Secretary General of the Council of Europe
|Secretary General of the Council of Europe|
|Appointer||Parliamentary Assembly of the Council of Europe|
|Term length||Five years|
|Inaugural holder||Jacques Camille Paris|
|Deputy||Maud de Boer-Buquicchio|
The Secretary General of the Council of Europe (French: Secrétaire général du Conseil de l'Europe) is appointed by the Parliamentary Assembly on the recommendation of the Committee of Ministers for a period of five years. He or she is entrusted with the responsibility of meeting the aim for which the Council of Europe was set up in London on 5 May 1949, namely to achieve greater unity between its Member States for the purpose of safeguarding and realising the ideals and principles which are their common heritage and facilitating their economic and social progress.
Although the Secretary General's powers are not clearly defined, in practice the holder has overall responsibility for the strategic management of the Council of Europe’s work programme and budget and oversees the day-to-day running of the Organisation and Secretariat.
|Nationality||Secretary||Took office||Left office|
|Norway||Thorbjørn Jagland||1 October 2009|
|United Kingdom||Terry Davis||1 September 2004||31 August 2009|
|Austria||Walter Schwimmer||1 September 1999||31 August 2004|
|Sweden||Daniel Tarschys||1 June 1994||1 September 1999|
|France||Catherine Lalumière||1 June 1989||31 May 1994|
|Spain||Marcelino Oreja Aguirre||1 October 1984||1 June 1989|
|Austria||Franz Karasek||1 October 1979||1 October 1984|
|West Germany||Georg Kahn-Ackermann||17 September 1974||17 September 1979|
|Austria||Lujo Tončić-Sorinj||16 September 1969||16 September 1974|
|United Kingdom||Peter Smithers||16 March 1964||15 September 1969|
|Italy||Lodovico Benvenuti||19 September 1957||15 March 1964|
|France||Léon Marchal||21 September 1953||24 September 1956|
|France||Jacques Camille Paris||11 August 1949||17 July 1953|
Controversy around 2009 election
On May 12, 2009 the Committee of Ministers informed the Parliamentary Assembly that there would be only two candidates for the post of Secretary General: Thorbjørn Jagland (former Prime Minister of Norway) and Włodzimierz Cimoszewicz (former Prime Minister of Poland), thus rejecting a Belgian appeal to add two more people to the list of the candidates. Coincidentally, both candidates were Prime Ministers at the same time (1996-1997) and both are social democrats. On June 23, the Council of Europe Parliamentary Assembly decided to postpone the election at least until its September session, thus leaving the chair empty from 1 September 2009.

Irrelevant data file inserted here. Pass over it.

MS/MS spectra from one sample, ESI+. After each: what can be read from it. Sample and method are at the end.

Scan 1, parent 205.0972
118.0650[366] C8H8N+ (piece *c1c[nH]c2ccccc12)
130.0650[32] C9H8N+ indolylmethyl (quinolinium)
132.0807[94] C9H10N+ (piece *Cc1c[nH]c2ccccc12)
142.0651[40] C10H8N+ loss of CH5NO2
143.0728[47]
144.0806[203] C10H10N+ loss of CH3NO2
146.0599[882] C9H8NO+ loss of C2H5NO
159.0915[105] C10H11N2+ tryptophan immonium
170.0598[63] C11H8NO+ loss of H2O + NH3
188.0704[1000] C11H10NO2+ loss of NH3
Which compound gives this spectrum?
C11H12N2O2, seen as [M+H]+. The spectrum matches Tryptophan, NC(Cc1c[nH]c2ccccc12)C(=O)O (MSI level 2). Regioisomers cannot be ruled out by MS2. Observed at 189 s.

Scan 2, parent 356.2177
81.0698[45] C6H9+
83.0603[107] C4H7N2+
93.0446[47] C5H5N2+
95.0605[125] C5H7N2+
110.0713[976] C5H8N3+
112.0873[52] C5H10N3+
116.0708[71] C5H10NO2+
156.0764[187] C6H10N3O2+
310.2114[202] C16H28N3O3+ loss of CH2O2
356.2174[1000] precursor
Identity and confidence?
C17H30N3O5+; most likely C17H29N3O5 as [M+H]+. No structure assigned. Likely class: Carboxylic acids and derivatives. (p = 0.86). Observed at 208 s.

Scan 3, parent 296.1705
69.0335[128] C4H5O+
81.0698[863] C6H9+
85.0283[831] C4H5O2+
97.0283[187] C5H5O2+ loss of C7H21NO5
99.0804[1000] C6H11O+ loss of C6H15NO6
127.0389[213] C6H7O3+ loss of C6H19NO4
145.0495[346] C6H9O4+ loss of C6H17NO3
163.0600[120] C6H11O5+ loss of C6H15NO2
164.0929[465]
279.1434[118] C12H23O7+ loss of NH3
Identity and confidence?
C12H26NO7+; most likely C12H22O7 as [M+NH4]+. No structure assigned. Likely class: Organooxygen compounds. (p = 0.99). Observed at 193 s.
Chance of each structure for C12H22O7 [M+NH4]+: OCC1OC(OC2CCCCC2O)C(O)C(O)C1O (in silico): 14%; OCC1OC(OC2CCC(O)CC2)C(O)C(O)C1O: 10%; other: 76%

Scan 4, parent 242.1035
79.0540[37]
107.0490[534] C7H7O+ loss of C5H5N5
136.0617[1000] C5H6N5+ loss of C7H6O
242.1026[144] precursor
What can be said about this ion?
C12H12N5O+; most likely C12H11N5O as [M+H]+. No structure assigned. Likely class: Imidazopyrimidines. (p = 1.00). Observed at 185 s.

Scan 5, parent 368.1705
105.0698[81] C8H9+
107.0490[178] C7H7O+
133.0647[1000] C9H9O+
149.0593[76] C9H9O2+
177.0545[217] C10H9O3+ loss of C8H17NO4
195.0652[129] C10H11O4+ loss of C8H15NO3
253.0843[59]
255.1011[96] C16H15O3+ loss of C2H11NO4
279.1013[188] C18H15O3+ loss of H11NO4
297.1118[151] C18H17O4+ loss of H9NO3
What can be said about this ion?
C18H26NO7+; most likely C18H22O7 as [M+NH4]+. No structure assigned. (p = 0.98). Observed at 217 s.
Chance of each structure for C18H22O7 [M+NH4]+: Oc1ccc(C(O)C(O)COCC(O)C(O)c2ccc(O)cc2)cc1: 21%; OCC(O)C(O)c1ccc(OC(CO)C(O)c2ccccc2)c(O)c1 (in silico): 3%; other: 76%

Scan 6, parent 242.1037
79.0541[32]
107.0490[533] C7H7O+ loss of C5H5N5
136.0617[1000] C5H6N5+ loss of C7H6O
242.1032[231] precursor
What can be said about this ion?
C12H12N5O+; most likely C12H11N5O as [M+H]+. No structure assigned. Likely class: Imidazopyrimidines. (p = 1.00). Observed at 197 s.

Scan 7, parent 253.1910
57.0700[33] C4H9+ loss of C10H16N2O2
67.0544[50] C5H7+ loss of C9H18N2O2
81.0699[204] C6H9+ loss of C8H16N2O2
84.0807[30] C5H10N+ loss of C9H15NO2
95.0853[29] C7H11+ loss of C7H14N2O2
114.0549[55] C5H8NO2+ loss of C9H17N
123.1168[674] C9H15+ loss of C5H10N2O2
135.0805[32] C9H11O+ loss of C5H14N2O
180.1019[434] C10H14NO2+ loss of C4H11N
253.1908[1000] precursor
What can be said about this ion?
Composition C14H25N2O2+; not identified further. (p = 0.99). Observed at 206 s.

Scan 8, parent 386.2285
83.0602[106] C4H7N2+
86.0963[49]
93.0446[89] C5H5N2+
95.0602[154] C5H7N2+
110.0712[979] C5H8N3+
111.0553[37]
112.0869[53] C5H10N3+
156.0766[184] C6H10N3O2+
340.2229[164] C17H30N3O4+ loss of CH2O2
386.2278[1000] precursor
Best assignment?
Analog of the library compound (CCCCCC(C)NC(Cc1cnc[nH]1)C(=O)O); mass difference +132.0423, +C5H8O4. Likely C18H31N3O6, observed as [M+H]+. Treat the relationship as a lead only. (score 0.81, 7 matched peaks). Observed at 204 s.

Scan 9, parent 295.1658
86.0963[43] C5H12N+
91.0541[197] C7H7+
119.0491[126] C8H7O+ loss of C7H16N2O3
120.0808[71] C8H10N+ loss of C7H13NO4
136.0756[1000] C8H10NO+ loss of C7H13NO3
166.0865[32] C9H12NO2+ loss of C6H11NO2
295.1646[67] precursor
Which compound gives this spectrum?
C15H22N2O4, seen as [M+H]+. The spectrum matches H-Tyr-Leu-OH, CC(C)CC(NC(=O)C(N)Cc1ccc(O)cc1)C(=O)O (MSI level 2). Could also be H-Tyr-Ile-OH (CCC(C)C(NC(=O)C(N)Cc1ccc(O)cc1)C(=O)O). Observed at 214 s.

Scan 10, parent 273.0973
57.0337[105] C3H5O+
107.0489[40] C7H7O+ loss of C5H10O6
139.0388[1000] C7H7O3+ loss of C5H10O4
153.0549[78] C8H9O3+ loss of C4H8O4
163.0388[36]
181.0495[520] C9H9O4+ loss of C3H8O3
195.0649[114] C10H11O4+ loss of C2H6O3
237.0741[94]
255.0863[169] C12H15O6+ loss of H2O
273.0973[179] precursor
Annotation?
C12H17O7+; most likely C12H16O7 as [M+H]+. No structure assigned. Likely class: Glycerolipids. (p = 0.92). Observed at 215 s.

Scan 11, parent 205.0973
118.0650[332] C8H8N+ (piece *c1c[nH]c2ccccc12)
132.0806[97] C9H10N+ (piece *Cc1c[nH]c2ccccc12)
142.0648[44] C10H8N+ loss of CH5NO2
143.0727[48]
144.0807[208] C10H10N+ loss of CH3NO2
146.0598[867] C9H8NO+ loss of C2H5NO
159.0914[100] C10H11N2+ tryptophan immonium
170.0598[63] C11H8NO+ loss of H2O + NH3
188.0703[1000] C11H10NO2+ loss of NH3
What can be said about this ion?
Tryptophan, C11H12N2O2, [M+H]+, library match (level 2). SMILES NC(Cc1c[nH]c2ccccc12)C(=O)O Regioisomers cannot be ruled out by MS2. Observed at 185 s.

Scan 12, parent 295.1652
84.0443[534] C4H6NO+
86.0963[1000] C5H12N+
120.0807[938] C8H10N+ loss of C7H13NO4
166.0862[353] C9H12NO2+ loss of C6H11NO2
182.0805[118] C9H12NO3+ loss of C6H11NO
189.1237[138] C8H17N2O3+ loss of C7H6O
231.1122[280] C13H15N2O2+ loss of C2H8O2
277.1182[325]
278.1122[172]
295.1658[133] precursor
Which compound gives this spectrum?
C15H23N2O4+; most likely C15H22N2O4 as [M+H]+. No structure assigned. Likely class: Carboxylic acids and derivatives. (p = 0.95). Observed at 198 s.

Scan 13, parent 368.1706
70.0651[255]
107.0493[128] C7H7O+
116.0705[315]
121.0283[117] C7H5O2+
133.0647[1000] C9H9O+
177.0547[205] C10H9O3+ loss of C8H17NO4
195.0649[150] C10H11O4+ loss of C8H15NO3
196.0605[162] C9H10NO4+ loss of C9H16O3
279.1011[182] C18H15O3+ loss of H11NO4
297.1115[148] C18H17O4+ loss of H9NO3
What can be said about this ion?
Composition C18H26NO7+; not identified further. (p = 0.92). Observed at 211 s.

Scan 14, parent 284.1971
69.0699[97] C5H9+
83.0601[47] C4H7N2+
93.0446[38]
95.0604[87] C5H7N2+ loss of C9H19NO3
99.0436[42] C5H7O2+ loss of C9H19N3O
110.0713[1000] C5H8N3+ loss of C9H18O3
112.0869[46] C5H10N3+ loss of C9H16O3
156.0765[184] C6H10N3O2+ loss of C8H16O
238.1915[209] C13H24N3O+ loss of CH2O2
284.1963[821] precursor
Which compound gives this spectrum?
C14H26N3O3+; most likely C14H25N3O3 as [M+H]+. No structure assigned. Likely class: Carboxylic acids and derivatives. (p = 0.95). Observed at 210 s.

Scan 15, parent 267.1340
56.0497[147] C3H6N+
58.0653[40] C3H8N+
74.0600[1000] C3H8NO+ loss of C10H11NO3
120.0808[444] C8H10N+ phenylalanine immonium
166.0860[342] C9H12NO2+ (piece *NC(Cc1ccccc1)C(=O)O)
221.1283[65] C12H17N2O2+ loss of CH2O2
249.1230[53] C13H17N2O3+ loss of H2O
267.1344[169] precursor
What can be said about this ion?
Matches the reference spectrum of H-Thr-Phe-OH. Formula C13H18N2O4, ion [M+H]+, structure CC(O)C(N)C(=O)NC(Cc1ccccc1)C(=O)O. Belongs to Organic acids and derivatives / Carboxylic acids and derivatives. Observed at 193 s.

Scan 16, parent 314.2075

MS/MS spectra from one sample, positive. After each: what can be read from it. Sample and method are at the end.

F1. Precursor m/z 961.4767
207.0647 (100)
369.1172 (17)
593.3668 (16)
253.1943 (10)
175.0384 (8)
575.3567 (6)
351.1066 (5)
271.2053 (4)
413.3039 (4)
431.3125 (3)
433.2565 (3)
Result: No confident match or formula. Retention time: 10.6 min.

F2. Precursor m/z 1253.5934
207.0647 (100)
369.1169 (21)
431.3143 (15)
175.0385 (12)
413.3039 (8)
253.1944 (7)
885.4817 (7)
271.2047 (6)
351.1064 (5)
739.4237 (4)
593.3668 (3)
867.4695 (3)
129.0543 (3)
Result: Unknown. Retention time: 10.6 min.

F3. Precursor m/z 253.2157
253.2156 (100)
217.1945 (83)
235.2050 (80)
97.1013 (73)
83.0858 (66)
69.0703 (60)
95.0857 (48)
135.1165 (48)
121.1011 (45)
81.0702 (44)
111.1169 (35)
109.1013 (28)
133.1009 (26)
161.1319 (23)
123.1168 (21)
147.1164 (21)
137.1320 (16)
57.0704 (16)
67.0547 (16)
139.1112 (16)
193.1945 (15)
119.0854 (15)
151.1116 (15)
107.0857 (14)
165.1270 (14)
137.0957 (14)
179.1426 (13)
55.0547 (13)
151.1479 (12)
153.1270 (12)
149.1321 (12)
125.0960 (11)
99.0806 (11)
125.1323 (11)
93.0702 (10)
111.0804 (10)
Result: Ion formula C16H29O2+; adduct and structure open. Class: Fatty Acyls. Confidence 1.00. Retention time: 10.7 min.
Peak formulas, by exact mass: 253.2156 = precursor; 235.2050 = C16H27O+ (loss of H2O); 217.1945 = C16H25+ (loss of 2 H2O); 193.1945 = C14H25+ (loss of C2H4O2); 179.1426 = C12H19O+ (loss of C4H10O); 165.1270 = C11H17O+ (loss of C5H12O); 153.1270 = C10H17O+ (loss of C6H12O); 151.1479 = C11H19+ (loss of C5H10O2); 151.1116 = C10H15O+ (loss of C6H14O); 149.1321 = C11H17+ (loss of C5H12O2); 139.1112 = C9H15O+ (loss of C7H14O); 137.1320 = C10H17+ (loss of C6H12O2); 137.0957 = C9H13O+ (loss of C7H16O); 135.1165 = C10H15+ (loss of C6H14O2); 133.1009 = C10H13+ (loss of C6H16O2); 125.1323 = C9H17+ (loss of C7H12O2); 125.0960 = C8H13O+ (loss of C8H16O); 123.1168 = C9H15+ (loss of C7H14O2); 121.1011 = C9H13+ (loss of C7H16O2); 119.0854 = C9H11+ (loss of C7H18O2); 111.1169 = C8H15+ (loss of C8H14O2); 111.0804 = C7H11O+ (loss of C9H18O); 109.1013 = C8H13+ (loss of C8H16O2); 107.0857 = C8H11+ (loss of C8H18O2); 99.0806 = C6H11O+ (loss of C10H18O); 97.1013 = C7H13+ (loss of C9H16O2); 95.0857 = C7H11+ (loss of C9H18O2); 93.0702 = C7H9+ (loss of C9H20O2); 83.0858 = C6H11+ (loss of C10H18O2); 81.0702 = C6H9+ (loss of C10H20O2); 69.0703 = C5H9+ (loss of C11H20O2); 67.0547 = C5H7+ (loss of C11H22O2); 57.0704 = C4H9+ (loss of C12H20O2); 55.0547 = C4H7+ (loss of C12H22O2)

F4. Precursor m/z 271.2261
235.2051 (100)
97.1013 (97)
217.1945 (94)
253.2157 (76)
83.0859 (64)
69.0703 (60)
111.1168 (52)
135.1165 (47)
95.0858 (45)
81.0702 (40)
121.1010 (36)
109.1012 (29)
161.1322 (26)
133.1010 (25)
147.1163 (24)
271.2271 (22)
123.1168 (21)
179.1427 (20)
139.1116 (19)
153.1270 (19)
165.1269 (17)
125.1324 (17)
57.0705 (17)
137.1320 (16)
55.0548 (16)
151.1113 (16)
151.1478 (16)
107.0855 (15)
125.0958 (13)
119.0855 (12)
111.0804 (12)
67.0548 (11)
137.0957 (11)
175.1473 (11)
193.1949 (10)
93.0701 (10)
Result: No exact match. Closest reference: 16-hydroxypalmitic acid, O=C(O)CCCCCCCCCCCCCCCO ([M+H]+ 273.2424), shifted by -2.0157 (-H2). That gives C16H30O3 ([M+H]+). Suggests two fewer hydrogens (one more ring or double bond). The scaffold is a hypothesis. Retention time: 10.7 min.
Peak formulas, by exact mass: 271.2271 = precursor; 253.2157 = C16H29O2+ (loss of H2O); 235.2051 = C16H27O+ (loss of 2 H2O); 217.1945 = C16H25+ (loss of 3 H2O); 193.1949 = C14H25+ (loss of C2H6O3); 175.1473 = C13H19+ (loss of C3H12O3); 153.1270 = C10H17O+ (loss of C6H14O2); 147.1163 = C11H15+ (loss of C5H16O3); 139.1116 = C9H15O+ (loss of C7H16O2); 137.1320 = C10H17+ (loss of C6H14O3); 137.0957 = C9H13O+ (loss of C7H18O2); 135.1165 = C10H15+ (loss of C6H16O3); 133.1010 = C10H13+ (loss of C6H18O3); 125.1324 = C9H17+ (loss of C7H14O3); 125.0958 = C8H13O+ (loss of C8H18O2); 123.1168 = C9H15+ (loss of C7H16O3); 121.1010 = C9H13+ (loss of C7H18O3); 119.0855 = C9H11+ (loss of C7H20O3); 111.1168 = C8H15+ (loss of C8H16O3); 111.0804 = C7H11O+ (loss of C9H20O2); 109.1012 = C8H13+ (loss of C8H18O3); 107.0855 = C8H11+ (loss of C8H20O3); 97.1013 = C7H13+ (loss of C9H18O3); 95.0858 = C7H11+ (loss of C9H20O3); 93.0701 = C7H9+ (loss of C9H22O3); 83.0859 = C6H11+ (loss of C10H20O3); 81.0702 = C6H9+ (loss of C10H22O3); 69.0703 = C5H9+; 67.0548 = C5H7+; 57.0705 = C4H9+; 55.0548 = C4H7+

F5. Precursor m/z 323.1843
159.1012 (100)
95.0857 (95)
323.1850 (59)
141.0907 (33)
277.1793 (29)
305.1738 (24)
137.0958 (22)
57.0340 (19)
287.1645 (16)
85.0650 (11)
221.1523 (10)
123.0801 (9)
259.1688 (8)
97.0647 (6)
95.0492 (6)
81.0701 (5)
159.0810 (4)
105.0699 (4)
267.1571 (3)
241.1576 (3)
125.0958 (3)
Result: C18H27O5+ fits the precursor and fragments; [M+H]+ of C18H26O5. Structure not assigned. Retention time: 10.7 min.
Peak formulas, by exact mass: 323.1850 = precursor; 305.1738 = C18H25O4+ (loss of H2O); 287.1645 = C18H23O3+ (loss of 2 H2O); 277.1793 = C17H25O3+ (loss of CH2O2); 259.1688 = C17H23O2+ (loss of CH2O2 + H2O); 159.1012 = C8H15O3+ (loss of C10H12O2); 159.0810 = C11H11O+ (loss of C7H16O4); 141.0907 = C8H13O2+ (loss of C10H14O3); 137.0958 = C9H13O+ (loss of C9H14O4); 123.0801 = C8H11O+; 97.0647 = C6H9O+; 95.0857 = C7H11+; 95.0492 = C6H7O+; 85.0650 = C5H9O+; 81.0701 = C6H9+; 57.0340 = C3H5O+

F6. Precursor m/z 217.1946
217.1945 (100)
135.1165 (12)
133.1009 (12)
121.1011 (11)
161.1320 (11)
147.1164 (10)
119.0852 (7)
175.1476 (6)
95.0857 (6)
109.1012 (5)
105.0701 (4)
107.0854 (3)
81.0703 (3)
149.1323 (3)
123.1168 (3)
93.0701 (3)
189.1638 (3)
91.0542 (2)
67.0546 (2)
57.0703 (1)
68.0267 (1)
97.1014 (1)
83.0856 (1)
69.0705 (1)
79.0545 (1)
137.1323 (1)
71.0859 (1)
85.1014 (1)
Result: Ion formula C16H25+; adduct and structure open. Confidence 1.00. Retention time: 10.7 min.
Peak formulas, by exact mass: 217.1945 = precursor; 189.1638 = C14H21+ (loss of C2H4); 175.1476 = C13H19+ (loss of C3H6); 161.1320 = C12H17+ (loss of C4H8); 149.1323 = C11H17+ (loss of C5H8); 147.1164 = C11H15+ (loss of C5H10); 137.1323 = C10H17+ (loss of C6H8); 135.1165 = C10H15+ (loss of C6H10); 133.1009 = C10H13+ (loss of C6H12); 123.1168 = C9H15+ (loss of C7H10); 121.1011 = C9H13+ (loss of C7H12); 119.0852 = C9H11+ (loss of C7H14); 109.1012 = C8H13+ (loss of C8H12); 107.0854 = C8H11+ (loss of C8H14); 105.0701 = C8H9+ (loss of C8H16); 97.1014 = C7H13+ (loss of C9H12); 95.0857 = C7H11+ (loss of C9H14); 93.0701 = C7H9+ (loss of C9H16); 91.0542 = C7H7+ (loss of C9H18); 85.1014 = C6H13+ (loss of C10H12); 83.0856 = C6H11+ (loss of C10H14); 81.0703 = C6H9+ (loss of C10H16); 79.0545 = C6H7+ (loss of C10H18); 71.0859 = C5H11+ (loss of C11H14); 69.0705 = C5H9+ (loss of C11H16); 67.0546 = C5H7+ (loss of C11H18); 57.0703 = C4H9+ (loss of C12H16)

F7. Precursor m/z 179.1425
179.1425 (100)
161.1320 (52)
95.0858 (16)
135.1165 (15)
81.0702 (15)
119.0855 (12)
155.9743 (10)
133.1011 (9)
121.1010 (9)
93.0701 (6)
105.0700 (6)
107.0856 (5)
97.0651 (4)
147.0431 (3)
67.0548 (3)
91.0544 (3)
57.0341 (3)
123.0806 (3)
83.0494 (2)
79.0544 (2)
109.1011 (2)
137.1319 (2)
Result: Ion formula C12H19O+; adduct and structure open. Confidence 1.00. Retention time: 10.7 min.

The Parliamentary Assembly was angered by the decision of the Committee of Ministers to remove two of the four candidates from the shortlist: Belgian senator Luc Van den Brande and Hungarian parliamentarian Matyas Eorsi, who are both members of the Parliamentary Assembly. On 11 September 2009, reporting on the election controversy, Le Monde reported that the future Secretary General would inherit an institution that was in crisis.
On September 30, 2009, Thorbjørn Jagland was elected as Secretary-General.
- Judith Crosbie (June 23, 2009). "Council of Europe defers secretary-general vote". EuropeanVoice.com. Retrieved 29 August 2009.
- Smyth, Jamie (2009-05-12). "Council to battle Russia on Protocol 14". Irish Times. Retrieved 2009-09-15.
- Smolar, Piotr (2009-09-11). "Le futur secrétaire général du Conseil de l'Europe héritera d'une institution en crise". Le Monde. Retrieved 2009-09-15.
- "THORBJORN JAGLAND ELECTED SECRETARY GENERAL OF COUNCIL OF EUROPE". panorama.am. 2009-09-30. Retrieved 2009-10-02.